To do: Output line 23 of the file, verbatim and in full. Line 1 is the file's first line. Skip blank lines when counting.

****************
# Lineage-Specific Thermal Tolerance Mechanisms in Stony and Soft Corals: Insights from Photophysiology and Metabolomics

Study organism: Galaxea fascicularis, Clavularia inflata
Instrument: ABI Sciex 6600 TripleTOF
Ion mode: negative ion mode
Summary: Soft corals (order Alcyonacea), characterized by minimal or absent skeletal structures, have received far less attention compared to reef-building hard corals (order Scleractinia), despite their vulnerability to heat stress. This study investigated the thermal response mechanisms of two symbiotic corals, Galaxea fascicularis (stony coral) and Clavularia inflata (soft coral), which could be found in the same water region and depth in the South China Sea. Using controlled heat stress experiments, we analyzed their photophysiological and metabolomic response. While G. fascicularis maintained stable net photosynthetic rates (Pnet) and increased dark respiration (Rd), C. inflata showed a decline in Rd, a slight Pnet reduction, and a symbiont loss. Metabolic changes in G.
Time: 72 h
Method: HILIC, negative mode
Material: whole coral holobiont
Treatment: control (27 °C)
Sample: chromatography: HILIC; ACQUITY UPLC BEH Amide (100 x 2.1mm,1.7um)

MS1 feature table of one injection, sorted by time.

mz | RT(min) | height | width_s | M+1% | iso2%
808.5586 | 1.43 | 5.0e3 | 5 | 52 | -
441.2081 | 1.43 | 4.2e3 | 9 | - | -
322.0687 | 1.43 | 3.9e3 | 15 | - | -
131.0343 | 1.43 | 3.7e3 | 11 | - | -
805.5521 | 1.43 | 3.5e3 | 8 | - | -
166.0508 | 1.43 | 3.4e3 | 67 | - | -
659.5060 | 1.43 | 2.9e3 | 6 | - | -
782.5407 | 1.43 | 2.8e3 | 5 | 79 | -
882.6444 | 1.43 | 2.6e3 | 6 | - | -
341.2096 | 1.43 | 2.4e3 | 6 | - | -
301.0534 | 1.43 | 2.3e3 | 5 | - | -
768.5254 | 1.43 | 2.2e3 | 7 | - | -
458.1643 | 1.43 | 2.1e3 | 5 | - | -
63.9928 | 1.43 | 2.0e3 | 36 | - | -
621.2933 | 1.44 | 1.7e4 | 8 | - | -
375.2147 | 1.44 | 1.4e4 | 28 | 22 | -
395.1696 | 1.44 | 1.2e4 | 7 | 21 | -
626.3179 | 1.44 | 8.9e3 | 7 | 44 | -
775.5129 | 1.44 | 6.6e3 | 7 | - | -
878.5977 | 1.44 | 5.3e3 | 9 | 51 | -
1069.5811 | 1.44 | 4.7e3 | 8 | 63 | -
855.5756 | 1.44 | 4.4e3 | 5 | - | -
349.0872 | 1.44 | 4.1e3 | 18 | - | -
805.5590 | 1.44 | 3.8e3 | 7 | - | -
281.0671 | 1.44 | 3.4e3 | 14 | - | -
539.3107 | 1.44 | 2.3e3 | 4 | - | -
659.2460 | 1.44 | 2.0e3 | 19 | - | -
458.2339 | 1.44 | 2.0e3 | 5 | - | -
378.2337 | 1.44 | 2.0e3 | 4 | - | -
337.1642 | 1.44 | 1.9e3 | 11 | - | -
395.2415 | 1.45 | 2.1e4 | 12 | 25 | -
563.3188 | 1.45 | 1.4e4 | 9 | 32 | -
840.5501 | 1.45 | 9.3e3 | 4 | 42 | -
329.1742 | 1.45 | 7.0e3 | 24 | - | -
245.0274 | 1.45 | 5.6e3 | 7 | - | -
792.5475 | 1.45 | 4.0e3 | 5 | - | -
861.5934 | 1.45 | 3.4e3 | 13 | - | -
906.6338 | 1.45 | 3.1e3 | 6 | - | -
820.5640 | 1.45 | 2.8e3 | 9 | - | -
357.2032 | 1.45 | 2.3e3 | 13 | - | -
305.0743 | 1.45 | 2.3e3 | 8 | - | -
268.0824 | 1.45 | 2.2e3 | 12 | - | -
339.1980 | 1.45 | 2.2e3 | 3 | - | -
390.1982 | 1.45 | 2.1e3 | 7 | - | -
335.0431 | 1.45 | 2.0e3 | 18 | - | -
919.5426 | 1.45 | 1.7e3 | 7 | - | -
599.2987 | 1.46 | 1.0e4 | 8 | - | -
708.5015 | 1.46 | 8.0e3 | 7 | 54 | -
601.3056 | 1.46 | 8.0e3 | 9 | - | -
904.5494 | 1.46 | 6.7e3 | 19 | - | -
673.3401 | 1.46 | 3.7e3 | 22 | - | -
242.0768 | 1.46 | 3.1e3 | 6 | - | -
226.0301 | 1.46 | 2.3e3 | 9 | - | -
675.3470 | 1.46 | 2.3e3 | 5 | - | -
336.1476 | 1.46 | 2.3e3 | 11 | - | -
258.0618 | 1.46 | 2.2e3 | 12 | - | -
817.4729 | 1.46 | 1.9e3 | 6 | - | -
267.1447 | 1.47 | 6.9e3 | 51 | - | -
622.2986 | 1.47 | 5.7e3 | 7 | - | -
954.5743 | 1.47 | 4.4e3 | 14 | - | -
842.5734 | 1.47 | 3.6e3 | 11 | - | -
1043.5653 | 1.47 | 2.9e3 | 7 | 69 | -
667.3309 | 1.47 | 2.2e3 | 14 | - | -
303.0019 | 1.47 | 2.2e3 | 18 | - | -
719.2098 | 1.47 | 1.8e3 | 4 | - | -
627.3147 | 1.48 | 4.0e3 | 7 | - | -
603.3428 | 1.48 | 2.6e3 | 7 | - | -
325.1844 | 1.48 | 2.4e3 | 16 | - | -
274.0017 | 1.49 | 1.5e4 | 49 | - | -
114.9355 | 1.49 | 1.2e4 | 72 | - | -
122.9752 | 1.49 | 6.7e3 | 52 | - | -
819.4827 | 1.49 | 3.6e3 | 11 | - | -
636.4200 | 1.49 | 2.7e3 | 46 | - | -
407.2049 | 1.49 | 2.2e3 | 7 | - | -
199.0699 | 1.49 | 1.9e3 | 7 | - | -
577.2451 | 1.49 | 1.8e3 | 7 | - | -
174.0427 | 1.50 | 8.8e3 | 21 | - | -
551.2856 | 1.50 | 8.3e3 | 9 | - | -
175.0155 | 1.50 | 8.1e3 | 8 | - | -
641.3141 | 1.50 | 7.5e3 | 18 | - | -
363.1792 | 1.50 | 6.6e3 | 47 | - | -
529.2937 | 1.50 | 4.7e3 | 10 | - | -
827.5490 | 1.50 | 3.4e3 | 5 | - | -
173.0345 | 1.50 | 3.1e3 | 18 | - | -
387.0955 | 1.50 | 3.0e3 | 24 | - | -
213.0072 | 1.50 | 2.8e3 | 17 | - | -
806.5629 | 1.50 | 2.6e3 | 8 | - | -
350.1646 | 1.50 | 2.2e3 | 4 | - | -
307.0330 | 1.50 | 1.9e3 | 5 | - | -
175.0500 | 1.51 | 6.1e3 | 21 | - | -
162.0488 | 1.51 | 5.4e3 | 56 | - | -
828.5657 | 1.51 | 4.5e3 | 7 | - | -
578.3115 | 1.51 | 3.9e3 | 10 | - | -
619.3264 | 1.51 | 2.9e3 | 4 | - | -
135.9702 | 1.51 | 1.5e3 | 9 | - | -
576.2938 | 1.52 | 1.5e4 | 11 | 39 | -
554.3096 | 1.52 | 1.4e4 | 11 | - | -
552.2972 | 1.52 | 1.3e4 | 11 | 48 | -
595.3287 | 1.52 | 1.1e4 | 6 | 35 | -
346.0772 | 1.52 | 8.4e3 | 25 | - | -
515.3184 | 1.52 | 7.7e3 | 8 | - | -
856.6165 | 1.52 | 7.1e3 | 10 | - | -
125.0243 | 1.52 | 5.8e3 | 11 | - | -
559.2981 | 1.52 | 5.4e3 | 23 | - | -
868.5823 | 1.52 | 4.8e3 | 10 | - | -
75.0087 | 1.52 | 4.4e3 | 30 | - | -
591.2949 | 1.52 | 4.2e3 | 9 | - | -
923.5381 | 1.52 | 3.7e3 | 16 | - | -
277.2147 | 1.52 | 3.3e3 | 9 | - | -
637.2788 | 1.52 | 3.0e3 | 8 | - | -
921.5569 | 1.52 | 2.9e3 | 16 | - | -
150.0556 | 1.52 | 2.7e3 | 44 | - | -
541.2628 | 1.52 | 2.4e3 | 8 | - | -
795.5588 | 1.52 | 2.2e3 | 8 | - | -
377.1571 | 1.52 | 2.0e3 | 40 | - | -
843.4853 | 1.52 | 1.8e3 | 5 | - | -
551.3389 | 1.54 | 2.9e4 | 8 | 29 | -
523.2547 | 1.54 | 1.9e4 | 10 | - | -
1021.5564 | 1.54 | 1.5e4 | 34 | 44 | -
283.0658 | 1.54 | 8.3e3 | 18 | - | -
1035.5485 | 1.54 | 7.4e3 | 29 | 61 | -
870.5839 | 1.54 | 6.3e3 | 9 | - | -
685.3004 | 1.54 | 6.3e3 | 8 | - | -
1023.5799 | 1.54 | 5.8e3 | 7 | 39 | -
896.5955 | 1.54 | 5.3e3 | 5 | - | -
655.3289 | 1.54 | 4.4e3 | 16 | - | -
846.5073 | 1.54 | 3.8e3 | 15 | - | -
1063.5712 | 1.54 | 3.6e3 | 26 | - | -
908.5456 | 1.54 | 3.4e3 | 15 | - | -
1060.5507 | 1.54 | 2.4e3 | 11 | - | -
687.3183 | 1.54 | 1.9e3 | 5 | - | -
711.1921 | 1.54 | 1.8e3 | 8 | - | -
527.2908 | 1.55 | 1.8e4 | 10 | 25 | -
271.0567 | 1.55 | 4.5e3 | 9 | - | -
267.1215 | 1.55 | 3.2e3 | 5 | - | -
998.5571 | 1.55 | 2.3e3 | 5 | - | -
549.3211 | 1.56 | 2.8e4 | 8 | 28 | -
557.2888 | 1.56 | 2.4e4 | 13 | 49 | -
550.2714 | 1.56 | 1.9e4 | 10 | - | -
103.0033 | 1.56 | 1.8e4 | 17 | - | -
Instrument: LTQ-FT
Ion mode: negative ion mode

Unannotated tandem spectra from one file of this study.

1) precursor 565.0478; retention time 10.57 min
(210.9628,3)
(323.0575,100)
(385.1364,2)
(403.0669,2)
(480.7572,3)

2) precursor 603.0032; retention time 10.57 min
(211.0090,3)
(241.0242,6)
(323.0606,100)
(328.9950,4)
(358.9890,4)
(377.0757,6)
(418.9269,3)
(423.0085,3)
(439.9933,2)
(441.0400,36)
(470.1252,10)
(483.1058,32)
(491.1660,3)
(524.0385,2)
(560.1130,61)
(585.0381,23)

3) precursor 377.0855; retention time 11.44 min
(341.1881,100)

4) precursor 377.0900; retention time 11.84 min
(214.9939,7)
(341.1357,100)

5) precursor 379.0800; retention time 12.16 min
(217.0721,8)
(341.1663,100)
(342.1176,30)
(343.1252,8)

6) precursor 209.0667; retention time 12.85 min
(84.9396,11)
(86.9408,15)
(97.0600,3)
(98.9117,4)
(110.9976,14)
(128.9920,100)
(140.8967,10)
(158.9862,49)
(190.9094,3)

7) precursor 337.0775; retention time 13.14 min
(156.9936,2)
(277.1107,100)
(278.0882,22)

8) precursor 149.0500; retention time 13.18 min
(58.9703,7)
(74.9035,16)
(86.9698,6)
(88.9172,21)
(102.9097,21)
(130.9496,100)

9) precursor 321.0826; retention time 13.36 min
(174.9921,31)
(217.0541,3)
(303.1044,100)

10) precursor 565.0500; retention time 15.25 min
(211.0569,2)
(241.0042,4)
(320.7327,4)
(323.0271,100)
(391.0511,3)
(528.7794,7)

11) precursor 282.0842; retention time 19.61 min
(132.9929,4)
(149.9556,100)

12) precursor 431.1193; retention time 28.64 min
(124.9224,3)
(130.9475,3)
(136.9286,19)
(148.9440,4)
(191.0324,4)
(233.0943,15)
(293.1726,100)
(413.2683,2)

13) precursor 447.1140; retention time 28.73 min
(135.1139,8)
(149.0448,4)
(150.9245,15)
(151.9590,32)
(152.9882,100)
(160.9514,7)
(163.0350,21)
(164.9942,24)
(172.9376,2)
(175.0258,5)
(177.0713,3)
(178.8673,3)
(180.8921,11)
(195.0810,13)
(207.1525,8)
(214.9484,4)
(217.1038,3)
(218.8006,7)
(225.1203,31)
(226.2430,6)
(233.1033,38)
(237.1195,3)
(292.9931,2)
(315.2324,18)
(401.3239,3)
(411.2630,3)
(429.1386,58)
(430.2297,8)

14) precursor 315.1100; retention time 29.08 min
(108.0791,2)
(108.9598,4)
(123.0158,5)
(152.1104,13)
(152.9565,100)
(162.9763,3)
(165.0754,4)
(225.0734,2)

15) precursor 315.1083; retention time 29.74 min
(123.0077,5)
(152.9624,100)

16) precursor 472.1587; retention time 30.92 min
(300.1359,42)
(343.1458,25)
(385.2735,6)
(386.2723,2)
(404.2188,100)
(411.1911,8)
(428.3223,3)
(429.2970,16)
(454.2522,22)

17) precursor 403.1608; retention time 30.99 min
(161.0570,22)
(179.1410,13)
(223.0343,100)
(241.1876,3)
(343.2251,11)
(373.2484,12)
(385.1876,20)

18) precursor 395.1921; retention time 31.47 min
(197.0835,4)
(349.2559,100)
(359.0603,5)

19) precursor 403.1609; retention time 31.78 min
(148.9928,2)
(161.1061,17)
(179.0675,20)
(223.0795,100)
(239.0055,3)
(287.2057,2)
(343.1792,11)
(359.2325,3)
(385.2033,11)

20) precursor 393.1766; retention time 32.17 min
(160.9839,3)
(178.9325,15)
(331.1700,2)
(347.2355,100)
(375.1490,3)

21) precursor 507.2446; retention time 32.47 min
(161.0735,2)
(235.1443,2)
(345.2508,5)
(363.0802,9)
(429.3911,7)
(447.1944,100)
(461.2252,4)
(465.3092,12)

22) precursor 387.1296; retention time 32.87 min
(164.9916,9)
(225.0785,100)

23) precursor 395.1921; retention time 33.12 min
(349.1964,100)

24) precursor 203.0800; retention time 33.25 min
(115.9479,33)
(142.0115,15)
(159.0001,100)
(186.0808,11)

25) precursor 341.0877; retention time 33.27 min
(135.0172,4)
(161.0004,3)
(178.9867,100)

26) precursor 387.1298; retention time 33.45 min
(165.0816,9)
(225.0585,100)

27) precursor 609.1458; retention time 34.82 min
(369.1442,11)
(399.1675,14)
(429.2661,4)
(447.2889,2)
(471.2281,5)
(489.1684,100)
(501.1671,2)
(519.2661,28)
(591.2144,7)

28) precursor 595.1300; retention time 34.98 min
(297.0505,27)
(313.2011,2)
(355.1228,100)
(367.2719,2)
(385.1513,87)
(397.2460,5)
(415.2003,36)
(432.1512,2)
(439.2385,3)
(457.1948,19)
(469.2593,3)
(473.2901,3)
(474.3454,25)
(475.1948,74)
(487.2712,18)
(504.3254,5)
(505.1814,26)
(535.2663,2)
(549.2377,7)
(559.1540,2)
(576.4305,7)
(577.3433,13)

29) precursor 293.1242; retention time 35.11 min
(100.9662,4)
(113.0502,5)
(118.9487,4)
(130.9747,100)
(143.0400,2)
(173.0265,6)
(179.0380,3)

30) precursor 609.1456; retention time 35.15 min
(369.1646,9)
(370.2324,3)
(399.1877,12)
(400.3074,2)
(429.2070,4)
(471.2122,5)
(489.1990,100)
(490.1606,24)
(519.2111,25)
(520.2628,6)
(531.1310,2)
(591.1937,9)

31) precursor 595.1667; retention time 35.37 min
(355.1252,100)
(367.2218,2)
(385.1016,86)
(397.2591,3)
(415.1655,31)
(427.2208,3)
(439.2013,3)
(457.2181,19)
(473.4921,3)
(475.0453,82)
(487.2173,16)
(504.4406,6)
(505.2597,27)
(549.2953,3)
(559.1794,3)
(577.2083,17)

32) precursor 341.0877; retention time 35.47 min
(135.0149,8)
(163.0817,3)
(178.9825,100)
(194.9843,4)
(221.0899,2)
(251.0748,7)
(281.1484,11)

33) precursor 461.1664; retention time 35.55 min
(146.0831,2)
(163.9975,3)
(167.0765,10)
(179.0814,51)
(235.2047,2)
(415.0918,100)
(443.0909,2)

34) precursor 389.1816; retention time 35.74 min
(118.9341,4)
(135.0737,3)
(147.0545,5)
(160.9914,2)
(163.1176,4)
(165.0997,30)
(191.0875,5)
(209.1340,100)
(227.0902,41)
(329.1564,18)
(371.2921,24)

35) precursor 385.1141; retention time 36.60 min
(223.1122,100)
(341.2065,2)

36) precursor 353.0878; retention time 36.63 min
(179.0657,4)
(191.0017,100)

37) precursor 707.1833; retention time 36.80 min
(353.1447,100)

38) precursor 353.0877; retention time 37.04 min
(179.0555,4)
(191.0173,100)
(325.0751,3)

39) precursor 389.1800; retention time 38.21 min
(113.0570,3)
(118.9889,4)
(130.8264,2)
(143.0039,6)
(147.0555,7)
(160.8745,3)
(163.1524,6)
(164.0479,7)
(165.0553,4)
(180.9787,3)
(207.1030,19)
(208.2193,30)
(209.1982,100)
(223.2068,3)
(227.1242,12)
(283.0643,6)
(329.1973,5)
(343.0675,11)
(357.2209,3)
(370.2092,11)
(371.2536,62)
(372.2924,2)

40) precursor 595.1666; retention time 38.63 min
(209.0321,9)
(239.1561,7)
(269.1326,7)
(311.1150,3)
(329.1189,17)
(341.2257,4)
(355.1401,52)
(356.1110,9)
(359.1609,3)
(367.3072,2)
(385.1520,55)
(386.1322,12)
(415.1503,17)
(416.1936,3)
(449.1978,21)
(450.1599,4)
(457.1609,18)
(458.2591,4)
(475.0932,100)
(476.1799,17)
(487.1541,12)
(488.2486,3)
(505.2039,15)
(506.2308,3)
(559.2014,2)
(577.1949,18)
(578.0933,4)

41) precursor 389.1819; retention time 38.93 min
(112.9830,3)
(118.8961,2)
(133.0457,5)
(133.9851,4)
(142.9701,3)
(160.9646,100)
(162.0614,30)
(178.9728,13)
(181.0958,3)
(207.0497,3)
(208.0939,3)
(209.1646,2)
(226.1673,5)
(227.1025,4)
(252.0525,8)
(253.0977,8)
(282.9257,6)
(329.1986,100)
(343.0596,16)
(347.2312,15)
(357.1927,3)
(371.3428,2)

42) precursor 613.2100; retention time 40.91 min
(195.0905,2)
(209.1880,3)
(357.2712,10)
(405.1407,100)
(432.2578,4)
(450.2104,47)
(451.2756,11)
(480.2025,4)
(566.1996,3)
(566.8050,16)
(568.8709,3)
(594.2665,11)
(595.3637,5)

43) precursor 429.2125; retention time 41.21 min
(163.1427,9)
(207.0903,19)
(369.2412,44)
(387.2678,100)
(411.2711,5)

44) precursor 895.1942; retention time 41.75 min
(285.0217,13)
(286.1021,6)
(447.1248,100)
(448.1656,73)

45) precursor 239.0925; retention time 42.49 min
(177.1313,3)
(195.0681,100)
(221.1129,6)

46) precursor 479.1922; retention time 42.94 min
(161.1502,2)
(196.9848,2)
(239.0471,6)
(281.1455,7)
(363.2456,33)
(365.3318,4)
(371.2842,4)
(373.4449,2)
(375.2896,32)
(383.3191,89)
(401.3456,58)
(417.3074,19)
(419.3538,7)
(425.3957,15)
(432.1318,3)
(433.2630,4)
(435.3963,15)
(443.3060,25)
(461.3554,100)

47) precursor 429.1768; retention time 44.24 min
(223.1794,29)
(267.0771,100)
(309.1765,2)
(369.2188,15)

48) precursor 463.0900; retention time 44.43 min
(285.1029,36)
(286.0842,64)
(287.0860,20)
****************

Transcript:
301.0534 | 1.43 | 2.3e3 | 5 | - | -